thinks these guys are heroes, 'cause they are in a photo and on a monument.
My dad knew better. He was a medic. John Bradley from Wisconsin was a
caregiver. In Iwo Jima he probably held over 200 boys as they died. And when
boys died in Iwo Jima, they writhed and screamed, without any medication or
help with the pain.

"When I was a little boy, my third grade teacher told me that my dad was a
hero. When I went home and told my dad that, he looked at me and said, 'I
want you always to remember that the heroes of Iwo Jima are the guys who did
not come back. Did NOT come back.'

"So that's the story about six nice young boys. Three died on Iwo Jima , and
three came back as national heroes. Overall, 7,000 boys died on Iwo Jima in
the worst battle in the history of the Marine Corps. My voice is giving out,
so I will end here. Thank you for your time."

Suddenly, the monument wasn't just a big old piece of metal with a flag
sticking out of the top. It came to life before our eyes with the heartfelt
words of a son who did indeed have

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post a comment!


Sep 14 @ 9:03PM  
It came to life before our eyes with the heartfelt
words of a son who did indeed have
......?? do we get the rest? Great post anyways!!

Sep 14 @ 9:42PM  
i think it's wrong that i can't give more than one kudo to this.

Sep 14 @ 10:15PM  
I've seen this before and again it brings a lump to my throat. Thank you for the reminder.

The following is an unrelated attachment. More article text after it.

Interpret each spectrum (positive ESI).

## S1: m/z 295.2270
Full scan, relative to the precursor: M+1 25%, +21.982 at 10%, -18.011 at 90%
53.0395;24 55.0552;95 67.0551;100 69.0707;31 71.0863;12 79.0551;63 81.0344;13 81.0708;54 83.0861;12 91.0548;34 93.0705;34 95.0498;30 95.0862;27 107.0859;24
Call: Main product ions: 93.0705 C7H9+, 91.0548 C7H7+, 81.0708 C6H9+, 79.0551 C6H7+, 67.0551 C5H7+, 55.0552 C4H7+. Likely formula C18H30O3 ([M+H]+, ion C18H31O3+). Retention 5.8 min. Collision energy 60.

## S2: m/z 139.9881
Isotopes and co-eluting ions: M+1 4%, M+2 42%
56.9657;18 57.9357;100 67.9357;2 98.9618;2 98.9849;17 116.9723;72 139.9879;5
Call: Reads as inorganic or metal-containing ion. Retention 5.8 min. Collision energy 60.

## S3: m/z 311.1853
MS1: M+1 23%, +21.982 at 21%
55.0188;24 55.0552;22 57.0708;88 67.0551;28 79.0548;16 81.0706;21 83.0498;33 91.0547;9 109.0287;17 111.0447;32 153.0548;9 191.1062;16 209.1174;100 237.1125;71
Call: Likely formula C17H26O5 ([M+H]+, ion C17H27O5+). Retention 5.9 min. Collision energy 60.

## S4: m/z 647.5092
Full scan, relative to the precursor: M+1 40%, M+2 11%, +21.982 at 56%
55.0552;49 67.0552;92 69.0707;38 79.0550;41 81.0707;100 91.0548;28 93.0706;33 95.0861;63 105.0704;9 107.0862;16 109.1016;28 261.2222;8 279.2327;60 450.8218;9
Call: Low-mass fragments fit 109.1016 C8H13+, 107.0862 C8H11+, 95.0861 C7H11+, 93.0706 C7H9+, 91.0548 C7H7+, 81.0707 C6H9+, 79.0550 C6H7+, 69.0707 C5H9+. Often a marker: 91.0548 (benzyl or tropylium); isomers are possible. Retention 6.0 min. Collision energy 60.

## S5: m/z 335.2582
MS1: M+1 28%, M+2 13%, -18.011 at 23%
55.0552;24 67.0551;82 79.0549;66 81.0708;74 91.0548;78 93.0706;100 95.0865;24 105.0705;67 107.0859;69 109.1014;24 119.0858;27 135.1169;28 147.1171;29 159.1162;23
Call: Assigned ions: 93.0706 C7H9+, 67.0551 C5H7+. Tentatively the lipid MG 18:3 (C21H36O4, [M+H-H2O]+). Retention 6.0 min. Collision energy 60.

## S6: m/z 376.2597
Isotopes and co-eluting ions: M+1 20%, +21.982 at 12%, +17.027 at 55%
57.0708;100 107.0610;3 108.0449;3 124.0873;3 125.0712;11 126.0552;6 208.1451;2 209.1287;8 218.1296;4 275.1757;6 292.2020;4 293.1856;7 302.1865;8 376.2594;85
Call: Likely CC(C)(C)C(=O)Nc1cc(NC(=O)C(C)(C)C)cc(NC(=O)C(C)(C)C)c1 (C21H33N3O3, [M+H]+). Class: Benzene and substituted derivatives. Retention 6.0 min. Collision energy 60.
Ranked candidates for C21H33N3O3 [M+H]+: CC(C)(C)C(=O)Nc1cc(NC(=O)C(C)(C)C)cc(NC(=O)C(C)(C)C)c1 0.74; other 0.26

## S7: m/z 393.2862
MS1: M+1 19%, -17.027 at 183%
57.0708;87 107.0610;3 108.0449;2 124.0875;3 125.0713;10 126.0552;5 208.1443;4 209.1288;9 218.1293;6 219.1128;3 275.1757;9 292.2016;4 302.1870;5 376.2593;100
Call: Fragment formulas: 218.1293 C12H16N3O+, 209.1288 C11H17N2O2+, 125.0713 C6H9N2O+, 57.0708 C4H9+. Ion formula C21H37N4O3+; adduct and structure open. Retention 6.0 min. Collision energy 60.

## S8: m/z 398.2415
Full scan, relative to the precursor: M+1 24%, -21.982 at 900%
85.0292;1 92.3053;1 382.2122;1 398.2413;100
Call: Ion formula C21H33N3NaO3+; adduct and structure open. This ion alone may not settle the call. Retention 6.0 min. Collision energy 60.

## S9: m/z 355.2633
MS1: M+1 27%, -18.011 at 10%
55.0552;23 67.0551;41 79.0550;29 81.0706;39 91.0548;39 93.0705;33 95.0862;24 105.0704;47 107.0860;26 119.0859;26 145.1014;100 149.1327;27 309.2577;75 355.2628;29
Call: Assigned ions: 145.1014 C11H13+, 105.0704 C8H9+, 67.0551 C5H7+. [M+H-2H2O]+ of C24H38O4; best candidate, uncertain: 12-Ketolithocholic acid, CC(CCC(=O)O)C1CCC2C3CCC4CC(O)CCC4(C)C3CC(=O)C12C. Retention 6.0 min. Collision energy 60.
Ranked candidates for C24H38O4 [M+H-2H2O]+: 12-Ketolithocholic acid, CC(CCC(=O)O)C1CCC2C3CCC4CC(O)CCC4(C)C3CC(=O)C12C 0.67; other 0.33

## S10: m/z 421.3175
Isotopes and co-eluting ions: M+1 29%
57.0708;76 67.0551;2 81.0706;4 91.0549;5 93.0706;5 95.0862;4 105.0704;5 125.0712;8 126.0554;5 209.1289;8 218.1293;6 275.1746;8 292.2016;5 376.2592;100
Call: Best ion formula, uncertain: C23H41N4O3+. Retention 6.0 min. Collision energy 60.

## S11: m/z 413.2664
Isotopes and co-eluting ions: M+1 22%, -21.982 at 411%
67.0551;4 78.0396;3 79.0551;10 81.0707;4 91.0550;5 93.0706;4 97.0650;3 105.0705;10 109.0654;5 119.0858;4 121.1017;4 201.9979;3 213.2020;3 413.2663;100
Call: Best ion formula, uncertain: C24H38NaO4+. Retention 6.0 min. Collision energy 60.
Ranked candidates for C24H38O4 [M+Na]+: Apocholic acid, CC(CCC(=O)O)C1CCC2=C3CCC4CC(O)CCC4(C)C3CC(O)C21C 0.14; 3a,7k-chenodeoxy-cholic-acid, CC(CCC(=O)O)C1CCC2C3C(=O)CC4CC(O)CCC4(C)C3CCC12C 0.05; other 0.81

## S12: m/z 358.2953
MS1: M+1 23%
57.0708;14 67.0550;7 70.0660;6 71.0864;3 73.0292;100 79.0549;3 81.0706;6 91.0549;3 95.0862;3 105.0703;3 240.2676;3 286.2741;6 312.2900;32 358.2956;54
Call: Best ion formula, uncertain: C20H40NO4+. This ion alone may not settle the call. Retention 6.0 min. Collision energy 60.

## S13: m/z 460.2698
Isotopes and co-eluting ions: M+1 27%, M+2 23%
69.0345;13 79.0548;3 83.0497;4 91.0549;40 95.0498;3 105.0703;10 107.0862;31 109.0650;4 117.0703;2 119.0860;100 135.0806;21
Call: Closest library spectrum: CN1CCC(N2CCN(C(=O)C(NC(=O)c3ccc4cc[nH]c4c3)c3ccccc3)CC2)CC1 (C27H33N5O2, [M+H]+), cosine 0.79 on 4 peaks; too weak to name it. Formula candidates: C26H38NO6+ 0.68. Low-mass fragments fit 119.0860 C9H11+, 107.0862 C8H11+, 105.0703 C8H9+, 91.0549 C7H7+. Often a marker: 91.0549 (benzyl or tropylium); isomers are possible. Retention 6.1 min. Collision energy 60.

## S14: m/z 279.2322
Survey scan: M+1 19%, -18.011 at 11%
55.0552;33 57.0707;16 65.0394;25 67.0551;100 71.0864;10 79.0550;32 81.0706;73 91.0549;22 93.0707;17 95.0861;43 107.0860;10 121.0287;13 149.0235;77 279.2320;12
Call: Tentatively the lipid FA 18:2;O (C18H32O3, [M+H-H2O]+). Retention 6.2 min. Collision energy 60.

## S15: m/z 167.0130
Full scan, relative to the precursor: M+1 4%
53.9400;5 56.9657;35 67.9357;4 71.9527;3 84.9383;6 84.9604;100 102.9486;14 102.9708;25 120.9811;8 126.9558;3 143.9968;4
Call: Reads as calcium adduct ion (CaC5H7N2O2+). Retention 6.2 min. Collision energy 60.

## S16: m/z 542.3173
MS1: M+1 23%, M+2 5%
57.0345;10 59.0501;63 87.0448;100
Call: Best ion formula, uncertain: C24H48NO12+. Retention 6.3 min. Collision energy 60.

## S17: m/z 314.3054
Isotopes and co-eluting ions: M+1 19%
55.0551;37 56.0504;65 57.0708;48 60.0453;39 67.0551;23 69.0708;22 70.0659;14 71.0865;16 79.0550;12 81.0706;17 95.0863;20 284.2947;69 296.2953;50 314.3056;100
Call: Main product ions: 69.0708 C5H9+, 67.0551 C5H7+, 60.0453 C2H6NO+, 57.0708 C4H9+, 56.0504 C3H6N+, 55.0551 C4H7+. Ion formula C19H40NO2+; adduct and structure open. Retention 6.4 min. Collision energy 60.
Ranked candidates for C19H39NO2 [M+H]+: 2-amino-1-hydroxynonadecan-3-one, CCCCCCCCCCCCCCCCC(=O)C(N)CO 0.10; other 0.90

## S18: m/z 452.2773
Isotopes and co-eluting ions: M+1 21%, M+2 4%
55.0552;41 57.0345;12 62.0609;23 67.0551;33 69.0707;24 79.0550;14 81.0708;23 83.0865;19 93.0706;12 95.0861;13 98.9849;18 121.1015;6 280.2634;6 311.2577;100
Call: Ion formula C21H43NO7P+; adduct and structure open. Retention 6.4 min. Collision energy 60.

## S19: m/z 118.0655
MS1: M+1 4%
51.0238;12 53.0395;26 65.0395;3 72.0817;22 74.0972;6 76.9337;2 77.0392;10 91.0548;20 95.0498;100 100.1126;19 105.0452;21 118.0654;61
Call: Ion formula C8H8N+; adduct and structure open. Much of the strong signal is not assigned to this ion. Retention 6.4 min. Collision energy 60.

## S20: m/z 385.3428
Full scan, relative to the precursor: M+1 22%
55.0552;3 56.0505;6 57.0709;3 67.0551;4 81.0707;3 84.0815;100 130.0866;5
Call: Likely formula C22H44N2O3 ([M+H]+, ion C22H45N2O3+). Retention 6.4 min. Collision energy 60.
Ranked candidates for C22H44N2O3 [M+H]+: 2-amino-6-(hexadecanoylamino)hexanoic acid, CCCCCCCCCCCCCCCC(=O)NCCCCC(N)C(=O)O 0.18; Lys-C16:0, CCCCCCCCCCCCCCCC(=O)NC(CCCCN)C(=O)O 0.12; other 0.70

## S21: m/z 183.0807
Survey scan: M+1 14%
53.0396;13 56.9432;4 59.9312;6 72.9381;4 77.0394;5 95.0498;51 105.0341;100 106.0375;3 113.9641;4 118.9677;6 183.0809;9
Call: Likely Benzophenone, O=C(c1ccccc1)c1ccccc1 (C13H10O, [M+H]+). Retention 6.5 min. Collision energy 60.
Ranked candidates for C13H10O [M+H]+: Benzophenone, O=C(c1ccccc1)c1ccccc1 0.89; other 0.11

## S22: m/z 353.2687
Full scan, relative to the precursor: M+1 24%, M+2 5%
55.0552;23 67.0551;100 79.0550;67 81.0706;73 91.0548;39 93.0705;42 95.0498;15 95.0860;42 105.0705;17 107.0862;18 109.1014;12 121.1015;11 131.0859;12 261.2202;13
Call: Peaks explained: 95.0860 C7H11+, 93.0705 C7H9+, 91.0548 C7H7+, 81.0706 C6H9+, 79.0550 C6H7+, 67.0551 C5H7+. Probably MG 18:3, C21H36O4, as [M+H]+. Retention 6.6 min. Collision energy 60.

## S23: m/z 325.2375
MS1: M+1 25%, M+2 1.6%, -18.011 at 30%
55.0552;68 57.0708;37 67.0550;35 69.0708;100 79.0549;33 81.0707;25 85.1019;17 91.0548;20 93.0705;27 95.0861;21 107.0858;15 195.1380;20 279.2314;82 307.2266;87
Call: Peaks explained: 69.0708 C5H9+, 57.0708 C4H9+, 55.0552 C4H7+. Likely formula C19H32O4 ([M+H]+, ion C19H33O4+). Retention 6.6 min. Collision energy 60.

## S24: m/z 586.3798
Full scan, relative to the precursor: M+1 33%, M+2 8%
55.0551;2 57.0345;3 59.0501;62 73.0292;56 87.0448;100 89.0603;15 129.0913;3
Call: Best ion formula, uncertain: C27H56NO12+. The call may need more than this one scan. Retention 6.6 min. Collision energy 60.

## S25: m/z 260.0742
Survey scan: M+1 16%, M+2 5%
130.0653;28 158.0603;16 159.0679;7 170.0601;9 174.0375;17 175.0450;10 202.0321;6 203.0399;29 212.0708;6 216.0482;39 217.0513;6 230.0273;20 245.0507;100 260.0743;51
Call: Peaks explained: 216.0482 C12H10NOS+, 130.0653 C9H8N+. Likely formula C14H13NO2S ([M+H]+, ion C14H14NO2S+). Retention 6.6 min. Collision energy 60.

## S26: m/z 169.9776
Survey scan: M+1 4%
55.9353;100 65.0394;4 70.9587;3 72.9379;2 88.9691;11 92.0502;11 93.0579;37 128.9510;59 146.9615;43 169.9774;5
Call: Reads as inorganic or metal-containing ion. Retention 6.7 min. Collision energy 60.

Sep 14 @ 10:31PM  
sorry here is the rest of it!

Suddenly, the monument wasn't just a big old piece of metal with a flag
sticking out of the top. It came to life before our eyes with the heartfelt
words of a son who did indeed have a father who was a hero. Maybe not a hero
for the reasons most people would believe, but a hero nonetheless.

We need to remember that God created this vast and glorious world for us to
live in, freely, but also at great sacrifice.

Let us never forget from the Revolutionary War to the current War on
Terrorism and all the wars in-between that sacrifice was made for our

Remember to pray praises for this great country of ours and also pray for
those still in murderous unrest around the world.

God Bless You and God Bless America

REMINDER: Everyday that you can wake up free, it's going to be a great day.

PS . One thing I learned while on tour with my 8th grade students in DC that
is not mentioned here is that if you look at the statue very closely and
count the number of " hands" raising the flag, there are
13. When the man who made the statue was asked why there were 13, he simply
said the 13th hand was the hand of God.

Great story - worth your time - worth every American's time


Sep 14 @ 11:45PM  
To all my fallen heroes and fellow soldiers whatever branch THANK YOU
and MM thank you for caring enough to post this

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Six Boys And Thirteen Hands...